I finally plucked this one off of my TBR list and I’m kicking myself for not doing it much sooner. Our story takes us back to 1984 Central Pennsylvania, as we follow the adventures of a trio of twelve-year-olds, Timmy, Doug, and Barry. The boys spend their summer hanging out in their underground clubhouse located in the unused part of a cemetery and away from their parents, some of which are abusive alcoholics. Barry’s dad is the worst of the bunch, and just so happens to be the cemetery’s caretaker. When headstones start to sink into the ground and Barry’s notoriously poor parents stop complaining about being broke and start wearing unfamiliar jewelry, the boys’ suspicions are raised. When they stumble on the car of a pair of missing teenagers hidden in the woods by the cemetery, events start to spiral out of control and they soon realize there’s more going on than some headstones sinking into the ground.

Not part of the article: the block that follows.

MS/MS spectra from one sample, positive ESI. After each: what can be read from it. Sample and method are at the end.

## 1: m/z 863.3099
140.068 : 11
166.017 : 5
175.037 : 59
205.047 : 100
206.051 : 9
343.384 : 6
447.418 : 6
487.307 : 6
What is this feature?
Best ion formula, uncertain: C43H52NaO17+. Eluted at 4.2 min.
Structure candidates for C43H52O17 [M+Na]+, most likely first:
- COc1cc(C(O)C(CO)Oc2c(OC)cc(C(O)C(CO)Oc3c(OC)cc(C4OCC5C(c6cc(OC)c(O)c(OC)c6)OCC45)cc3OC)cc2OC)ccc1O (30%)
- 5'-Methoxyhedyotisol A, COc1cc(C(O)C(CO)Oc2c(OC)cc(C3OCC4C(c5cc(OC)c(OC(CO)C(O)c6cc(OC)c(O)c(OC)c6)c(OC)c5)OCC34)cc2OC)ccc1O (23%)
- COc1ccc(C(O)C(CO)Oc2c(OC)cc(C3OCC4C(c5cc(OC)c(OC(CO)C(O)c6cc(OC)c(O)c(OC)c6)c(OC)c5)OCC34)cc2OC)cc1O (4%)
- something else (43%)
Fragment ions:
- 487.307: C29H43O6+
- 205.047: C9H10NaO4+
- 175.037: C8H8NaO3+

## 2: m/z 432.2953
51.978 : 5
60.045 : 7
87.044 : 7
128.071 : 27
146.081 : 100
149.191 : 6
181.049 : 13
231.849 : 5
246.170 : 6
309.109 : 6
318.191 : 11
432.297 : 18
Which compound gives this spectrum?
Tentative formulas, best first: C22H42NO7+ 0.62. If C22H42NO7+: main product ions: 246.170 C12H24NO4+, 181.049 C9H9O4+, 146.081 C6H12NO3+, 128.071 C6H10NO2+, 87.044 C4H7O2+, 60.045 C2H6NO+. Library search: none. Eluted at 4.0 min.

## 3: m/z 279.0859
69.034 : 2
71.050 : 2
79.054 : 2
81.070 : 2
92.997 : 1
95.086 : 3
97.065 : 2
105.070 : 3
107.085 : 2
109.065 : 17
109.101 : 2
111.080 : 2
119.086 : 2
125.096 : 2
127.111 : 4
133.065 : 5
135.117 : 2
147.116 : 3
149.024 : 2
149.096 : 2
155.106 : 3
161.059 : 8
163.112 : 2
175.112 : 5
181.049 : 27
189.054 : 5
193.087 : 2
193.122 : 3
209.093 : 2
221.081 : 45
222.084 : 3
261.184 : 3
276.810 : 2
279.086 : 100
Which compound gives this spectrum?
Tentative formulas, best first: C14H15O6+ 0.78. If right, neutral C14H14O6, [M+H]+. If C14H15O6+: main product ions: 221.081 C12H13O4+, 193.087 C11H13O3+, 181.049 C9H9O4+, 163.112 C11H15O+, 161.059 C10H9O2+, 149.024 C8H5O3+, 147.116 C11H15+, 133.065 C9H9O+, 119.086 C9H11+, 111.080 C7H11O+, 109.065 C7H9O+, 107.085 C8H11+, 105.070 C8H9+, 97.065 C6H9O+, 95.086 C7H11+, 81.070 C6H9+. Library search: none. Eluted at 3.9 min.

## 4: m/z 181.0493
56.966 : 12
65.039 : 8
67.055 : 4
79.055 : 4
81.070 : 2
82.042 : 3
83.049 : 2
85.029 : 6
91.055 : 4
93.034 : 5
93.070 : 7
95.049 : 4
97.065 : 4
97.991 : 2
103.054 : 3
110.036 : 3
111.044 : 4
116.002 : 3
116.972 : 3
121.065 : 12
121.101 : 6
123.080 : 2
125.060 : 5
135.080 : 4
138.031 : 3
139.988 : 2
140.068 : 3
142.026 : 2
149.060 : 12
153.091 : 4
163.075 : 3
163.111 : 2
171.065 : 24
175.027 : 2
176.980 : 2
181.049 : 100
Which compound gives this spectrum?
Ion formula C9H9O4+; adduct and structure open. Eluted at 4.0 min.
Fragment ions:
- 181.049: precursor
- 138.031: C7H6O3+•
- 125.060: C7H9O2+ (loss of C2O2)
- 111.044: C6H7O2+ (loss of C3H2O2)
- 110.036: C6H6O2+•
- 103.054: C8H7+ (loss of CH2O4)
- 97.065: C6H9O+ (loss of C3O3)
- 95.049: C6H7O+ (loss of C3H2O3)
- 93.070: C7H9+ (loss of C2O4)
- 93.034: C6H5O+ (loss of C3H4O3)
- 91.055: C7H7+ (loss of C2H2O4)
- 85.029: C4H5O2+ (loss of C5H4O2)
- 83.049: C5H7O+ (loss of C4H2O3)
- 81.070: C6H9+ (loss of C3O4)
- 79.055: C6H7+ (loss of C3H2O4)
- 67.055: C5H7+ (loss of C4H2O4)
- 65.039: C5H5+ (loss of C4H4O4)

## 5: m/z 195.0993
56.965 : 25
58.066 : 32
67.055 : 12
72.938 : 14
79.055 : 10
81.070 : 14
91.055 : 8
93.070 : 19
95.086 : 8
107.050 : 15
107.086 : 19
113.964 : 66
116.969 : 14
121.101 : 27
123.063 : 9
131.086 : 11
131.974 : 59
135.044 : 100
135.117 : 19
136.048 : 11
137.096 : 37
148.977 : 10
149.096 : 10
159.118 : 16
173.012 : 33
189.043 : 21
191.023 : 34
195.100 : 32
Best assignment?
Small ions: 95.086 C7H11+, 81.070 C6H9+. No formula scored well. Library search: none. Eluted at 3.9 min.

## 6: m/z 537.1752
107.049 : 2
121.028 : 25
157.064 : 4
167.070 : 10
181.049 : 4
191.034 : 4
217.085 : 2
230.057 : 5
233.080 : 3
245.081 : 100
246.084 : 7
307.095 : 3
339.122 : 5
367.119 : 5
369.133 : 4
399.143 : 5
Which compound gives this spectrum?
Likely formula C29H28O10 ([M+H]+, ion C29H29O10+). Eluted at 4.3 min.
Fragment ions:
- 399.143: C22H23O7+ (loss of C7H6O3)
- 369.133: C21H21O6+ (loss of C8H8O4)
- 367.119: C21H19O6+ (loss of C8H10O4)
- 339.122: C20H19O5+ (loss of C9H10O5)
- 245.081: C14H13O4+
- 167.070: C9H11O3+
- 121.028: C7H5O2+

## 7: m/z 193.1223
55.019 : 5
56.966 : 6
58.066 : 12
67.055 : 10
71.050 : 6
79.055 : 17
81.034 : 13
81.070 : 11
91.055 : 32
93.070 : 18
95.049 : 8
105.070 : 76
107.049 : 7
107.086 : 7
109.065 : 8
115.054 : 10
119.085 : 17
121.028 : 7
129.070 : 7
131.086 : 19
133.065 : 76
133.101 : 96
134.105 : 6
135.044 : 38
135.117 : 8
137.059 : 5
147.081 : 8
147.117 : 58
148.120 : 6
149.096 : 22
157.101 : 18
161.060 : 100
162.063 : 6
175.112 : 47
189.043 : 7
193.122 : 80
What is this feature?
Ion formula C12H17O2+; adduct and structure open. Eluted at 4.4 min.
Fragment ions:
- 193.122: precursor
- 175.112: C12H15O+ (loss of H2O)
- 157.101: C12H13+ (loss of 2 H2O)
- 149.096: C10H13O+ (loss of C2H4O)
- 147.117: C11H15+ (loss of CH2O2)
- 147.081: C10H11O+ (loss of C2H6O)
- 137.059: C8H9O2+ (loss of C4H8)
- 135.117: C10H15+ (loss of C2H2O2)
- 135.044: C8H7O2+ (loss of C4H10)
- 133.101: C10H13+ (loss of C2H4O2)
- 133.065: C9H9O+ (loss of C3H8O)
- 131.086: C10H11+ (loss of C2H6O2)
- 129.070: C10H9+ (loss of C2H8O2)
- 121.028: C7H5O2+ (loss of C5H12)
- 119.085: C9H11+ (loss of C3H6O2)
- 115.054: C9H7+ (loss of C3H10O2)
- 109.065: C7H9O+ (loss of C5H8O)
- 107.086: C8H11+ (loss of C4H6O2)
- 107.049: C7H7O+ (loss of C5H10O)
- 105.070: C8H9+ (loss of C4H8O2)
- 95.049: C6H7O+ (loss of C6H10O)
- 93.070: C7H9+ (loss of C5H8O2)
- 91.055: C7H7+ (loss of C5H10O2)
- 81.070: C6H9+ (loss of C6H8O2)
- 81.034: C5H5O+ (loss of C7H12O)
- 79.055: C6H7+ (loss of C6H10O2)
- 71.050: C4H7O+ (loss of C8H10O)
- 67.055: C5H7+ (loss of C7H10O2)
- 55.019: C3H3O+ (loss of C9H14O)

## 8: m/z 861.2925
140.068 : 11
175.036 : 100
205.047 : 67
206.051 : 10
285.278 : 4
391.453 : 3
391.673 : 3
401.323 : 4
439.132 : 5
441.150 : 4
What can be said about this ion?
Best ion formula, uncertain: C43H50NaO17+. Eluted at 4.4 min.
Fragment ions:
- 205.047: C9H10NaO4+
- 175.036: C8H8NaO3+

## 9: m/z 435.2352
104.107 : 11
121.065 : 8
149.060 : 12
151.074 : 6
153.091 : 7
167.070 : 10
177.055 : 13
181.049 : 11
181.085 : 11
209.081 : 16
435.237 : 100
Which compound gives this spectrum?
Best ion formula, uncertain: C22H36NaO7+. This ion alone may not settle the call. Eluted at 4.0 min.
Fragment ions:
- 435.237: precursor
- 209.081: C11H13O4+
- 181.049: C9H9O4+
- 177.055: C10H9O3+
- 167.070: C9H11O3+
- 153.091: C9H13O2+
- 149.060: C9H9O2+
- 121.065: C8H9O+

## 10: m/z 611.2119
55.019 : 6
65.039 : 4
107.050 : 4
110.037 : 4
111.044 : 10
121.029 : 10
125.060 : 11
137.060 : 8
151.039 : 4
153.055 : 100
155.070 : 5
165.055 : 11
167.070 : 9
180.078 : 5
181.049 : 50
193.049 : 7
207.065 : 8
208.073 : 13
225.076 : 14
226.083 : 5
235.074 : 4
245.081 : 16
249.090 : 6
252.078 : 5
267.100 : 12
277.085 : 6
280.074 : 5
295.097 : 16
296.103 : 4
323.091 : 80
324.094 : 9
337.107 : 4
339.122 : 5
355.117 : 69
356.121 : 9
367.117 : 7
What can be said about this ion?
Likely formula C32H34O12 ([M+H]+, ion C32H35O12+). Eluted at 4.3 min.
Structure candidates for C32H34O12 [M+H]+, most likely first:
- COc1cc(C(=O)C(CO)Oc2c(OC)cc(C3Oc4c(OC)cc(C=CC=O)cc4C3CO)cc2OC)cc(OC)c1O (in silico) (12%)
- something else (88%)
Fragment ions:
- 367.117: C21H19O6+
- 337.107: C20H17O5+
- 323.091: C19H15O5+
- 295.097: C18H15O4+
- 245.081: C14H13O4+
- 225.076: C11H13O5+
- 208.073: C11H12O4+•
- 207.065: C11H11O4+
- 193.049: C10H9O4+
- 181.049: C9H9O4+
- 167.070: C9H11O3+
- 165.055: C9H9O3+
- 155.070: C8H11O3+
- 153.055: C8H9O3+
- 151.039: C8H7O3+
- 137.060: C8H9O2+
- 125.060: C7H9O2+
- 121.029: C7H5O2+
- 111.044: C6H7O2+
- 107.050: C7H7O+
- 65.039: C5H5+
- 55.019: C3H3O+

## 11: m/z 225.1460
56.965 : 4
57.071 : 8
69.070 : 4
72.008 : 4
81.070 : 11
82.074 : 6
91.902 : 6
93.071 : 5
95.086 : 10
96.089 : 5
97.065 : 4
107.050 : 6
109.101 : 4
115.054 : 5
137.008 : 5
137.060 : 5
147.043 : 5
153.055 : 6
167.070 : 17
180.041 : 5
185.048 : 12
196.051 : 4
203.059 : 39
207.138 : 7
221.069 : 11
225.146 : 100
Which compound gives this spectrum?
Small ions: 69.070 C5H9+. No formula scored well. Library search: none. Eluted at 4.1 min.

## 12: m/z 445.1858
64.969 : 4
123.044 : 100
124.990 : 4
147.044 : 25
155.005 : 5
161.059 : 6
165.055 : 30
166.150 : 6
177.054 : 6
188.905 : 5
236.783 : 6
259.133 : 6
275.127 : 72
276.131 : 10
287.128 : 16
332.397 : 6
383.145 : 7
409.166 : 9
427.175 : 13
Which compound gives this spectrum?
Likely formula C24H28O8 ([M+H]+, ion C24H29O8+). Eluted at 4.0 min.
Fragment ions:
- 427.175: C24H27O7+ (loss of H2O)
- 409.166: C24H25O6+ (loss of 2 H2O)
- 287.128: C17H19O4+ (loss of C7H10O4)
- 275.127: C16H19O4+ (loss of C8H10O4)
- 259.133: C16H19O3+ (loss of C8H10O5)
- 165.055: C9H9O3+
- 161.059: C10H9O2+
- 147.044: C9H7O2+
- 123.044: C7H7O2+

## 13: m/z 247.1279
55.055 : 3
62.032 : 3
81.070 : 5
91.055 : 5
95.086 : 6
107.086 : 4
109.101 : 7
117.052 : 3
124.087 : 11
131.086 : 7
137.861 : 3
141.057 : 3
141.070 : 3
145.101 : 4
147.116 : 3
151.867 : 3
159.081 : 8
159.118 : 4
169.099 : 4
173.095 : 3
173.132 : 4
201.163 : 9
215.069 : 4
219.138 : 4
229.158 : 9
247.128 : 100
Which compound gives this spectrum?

Keene weaves an effective and engrossing tale with Ghoul. The characters are so well-done and multi-layered, you can’t help but to be engaged in their exploits from cover to cover. No matter what era you grew up in, there’s something so universally familiar with the cast in Ghoul, that you’ll immediately find connections here you can relate to. And that’s where Keene is so good. The storytelling and pacing flows without a hitch, but the relatable characters are where he really gets you. Even without the horrific happenings here, you’d still want to read this story and follow the trio around for the summer.
4.5 Milky, Mucous-Lined Tunnels out of 5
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